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Clin Biochem. 2009 Feb;42(3):143-9. doi: 10.1016/j.clinbiochem.2008.09.106. Epub 2008 Oct 2.

Point of care testing: transcutaneous bilirubinometry in neonates.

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  • 1Department of Pediatrics, CHU Sainte-Justine, Université de Montréal, Montréal, Québec, Canada. ana_carceller@ssss.gouv.qc.ca

Abstract

Physicians taking care of infants in the first days of life are often faced with neonatal jaundice, especially in an era where post-partum discharge occurs earlier and assessment of newborn bilirubinemia status is required prior to discharge. The Canadian Pediatric Society and the American Academy of Pediatrics have developed and published guidelines for the diagnosis and management of hyperbilirubinemia in newborns. Point of care testing refers to any test performed outside of laboratory by clinical personnel and close to the site of patient care. Based on a summary of multiple reports during the last twenty years, we realize that devices which provide a non-invasive transcutaneous bilirubin (TcB) measurement have proven to be very useful as screening tools and provide a valid estimate of the total serum bilirubin level (TSB). Published data suggest that these devices provide measurements within 30-50 micromol/L of the TSB levels and can replace laboratory measurement particularly when TSB levels are less than 260 micromol/L. At the present time, in the literature, evidence is insufficient to abandon neonatal serum bilirubin testing and replace it with TcB. Any measurement, TSB or TcB, has potential for error. However, we have evidence that TcB, can help avoiding potential errors associated with even visual assessment of jaundice and may be useful as screening device to detect significant jaundice and decrease a large number of unnecessary skin punctures. The current manuscript is based on a careful comprehensive literature review concerning neonatal hyperbilirubinemia. We consider that this manuscript will help clinicians and laboratory professionals in the management of neonatal jaundice.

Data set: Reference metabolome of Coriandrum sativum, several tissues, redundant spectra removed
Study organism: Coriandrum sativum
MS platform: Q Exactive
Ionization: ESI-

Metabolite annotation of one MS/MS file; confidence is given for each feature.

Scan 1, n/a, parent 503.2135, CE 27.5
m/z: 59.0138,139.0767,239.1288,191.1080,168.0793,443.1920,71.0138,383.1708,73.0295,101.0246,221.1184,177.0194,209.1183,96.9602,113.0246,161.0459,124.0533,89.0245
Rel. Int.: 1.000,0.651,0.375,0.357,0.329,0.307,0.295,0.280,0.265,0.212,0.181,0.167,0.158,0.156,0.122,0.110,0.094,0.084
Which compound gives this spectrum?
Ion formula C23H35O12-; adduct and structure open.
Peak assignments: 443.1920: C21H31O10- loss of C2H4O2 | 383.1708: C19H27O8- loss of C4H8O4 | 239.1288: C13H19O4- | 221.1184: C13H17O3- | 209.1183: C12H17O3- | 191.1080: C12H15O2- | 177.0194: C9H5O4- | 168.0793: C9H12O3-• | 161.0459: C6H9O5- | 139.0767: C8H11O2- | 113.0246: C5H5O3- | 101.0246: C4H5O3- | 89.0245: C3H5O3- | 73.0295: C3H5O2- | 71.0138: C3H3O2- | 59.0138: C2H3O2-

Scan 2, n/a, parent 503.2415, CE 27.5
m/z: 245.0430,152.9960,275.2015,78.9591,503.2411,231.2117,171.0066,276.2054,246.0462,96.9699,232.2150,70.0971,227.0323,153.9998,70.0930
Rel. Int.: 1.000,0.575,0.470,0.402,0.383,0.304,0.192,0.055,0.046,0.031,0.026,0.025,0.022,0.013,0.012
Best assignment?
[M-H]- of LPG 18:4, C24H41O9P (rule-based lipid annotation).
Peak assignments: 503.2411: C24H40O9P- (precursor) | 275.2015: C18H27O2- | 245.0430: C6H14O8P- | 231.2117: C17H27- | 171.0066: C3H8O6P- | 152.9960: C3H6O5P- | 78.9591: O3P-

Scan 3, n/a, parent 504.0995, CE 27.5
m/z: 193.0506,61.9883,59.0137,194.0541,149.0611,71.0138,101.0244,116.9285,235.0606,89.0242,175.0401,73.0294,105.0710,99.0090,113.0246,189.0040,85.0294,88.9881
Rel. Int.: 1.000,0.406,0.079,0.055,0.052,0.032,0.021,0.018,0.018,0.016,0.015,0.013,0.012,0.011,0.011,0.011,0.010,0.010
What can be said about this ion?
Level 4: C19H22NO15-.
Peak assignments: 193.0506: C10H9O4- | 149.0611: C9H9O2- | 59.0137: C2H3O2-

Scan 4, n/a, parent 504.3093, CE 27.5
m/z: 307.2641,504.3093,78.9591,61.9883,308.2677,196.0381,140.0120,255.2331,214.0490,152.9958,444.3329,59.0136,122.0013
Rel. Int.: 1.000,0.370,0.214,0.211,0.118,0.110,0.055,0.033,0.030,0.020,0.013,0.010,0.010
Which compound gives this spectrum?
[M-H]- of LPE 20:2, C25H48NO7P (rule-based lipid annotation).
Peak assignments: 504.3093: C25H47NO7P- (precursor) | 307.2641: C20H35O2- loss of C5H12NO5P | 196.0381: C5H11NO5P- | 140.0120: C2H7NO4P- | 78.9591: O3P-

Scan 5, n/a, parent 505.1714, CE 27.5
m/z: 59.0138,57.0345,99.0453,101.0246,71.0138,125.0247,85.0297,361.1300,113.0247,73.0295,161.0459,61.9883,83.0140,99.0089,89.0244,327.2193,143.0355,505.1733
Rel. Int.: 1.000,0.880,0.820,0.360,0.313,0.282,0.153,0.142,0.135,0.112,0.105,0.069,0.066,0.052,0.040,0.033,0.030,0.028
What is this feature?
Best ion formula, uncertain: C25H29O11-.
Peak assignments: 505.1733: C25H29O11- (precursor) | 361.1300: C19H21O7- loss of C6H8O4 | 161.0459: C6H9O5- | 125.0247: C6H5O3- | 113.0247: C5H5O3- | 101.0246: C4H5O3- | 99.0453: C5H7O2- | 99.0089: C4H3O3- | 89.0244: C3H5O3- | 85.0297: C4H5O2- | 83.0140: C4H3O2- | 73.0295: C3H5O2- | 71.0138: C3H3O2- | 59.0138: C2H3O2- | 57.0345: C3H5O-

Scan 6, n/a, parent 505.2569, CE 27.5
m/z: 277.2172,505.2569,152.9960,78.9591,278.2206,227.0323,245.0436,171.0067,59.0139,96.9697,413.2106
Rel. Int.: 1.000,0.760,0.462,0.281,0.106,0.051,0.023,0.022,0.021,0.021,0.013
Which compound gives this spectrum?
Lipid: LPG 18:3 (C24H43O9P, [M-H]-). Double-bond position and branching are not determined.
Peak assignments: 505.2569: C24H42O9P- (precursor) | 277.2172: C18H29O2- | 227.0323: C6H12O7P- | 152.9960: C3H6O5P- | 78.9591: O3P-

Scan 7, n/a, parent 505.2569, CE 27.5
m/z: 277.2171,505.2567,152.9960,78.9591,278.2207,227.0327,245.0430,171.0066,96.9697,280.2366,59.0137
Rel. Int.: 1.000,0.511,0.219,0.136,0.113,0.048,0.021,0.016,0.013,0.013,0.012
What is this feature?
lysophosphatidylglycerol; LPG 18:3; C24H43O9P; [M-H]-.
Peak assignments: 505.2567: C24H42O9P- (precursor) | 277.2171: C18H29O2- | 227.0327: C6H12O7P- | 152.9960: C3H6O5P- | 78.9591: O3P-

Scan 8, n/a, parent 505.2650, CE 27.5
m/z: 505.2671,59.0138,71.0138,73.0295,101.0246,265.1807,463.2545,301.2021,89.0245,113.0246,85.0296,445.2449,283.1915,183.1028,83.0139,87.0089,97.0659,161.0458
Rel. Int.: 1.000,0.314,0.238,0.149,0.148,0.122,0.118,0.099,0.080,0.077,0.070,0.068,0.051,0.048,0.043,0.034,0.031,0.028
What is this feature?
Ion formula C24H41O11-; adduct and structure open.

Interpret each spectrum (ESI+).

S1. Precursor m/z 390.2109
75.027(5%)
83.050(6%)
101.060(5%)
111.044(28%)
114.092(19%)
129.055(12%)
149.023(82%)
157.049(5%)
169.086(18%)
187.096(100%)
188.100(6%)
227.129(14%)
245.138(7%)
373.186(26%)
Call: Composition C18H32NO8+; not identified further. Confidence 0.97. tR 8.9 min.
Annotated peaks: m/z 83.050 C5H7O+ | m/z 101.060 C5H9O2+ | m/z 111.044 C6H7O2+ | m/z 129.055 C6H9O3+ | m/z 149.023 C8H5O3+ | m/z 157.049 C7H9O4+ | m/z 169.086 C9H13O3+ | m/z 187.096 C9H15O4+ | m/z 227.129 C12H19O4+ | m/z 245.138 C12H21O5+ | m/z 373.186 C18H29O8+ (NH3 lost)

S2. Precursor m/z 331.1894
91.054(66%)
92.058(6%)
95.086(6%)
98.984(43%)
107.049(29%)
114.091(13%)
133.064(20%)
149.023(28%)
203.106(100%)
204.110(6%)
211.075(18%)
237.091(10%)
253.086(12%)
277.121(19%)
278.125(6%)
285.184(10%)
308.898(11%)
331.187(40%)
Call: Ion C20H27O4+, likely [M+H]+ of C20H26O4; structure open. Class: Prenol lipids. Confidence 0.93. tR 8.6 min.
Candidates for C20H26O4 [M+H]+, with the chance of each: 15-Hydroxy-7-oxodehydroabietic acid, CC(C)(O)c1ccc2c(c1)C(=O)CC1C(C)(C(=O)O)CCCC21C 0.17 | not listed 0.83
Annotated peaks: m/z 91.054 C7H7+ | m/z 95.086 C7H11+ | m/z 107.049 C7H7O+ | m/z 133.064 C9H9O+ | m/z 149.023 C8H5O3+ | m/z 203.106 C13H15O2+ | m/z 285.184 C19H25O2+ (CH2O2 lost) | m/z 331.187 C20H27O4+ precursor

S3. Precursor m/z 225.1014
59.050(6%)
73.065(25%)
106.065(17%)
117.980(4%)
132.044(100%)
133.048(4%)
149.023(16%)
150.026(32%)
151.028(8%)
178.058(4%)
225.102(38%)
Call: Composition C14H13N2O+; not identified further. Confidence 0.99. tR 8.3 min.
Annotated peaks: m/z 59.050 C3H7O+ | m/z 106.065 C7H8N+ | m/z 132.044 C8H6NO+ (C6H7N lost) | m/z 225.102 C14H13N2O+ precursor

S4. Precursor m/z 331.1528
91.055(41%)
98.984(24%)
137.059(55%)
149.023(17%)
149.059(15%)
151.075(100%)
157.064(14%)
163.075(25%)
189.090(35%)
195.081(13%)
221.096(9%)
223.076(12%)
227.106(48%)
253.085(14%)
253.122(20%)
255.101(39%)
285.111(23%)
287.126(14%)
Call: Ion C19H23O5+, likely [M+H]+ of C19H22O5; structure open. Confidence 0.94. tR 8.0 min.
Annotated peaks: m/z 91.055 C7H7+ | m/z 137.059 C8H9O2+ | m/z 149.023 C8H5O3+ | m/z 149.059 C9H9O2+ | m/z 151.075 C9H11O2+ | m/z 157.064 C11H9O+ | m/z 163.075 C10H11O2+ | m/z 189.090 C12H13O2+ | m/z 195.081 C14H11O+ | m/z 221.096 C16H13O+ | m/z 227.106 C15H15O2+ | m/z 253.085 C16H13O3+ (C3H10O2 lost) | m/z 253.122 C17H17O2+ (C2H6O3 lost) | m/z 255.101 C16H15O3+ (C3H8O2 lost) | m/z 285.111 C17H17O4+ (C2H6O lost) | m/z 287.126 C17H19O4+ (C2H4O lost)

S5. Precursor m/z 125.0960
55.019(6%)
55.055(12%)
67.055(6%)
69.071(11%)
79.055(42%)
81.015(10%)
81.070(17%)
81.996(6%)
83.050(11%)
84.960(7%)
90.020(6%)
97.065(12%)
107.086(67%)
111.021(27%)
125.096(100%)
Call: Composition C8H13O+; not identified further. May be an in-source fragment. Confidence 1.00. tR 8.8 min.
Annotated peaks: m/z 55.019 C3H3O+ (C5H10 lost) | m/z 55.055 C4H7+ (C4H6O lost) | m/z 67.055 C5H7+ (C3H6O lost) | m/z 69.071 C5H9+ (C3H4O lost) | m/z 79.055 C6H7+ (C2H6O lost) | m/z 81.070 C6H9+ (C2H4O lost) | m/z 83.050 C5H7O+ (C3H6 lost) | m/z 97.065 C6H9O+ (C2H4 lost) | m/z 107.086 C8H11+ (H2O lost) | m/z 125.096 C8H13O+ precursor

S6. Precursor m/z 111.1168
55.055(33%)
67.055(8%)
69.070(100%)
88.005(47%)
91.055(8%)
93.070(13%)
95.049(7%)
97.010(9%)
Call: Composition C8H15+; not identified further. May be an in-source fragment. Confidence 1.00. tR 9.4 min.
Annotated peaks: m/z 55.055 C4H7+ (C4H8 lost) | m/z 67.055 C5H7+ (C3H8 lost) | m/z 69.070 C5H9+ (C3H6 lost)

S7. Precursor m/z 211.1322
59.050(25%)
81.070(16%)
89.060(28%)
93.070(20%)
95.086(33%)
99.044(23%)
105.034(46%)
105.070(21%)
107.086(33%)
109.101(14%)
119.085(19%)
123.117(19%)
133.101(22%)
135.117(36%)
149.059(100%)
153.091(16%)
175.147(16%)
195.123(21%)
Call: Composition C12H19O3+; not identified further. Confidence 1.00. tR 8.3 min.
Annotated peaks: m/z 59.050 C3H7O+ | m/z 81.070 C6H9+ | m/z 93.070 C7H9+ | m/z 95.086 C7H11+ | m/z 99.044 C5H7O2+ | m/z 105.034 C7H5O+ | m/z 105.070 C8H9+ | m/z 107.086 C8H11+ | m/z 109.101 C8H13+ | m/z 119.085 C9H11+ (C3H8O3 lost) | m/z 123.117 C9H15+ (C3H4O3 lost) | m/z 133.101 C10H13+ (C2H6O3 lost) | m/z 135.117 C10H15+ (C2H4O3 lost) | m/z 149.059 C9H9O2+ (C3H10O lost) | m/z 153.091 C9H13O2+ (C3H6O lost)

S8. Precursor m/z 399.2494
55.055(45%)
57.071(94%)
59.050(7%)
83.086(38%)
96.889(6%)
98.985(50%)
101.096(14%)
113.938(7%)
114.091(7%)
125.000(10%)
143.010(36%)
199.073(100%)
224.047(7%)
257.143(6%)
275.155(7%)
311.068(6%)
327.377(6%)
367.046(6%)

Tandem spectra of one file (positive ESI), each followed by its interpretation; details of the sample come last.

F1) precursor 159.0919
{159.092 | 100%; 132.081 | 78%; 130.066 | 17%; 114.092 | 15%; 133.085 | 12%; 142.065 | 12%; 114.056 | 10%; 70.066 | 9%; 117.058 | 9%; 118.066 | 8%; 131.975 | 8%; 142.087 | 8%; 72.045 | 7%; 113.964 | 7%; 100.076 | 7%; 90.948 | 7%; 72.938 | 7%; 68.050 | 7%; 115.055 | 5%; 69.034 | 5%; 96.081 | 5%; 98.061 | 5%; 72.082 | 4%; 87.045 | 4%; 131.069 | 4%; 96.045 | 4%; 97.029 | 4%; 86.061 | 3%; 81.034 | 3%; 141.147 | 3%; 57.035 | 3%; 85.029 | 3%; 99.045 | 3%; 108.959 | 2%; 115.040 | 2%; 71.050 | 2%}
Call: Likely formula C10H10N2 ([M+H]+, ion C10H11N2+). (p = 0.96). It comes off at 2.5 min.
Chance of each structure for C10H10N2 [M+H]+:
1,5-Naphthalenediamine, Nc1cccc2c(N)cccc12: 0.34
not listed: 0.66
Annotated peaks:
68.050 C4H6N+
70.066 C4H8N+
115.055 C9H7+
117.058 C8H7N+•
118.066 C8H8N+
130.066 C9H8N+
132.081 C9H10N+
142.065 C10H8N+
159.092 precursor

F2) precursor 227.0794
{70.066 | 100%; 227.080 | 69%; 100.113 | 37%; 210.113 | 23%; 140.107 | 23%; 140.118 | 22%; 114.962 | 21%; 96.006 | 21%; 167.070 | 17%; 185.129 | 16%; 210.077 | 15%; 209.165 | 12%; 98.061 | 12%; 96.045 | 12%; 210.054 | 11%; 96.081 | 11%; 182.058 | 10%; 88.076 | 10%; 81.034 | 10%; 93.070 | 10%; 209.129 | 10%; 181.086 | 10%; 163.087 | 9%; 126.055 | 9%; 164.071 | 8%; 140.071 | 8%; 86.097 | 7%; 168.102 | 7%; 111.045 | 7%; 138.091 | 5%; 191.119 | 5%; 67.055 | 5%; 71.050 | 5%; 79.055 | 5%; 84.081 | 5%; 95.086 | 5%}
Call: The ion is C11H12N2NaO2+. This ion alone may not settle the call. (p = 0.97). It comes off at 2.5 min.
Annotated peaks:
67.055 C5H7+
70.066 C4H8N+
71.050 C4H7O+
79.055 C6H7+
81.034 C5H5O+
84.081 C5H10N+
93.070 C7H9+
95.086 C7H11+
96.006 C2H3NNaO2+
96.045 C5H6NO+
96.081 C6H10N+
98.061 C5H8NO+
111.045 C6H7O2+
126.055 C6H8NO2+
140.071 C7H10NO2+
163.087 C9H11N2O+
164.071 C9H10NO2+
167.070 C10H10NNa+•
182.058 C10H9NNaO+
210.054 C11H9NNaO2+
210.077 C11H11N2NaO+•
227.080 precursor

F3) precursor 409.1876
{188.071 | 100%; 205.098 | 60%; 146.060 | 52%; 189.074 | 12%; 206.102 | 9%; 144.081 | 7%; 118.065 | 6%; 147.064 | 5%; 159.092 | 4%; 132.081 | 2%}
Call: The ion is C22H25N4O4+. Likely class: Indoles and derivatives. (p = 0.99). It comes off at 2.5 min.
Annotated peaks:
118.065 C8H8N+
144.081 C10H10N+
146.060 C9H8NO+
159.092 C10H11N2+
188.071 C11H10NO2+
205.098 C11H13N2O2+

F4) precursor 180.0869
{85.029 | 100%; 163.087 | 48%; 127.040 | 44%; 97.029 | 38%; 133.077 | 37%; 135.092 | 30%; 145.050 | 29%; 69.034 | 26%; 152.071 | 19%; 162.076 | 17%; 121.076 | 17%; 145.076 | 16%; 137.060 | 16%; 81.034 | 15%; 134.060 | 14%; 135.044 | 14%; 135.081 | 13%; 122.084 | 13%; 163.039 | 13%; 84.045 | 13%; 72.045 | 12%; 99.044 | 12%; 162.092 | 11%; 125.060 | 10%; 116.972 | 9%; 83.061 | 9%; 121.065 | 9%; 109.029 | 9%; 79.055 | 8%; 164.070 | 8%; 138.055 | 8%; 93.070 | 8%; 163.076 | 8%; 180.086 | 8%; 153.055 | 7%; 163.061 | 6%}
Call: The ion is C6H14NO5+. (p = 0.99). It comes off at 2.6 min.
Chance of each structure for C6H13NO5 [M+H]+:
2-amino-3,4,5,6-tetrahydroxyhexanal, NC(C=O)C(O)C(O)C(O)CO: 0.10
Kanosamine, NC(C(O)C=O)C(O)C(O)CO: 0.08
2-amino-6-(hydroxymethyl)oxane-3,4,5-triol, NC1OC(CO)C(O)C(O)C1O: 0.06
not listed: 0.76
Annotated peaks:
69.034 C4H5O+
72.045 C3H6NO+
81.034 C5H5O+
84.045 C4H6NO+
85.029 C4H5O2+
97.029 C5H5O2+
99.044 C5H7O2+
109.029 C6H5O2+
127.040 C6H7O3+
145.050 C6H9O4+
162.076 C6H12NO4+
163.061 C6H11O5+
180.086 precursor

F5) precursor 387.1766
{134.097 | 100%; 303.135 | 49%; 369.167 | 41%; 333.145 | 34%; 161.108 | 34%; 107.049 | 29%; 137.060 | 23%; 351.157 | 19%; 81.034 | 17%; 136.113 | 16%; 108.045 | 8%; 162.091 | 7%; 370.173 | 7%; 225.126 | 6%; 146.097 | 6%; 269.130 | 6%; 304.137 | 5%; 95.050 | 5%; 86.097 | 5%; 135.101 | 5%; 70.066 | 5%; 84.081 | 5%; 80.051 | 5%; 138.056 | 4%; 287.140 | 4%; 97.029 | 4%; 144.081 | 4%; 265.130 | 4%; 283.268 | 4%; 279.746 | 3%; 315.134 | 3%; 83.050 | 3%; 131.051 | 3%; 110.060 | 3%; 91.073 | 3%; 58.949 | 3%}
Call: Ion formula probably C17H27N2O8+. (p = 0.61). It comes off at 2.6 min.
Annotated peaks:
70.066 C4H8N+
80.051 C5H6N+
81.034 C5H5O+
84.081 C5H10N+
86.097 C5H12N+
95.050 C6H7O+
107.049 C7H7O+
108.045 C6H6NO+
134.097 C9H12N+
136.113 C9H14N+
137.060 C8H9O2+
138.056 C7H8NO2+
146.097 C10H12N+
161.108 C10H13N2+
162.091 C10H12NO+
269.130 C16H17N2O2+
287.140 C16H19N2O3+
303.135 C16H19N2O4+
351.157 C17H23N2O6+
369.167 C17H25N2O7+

PMID:
18929553
[PubMed - indexed for MEDLINE]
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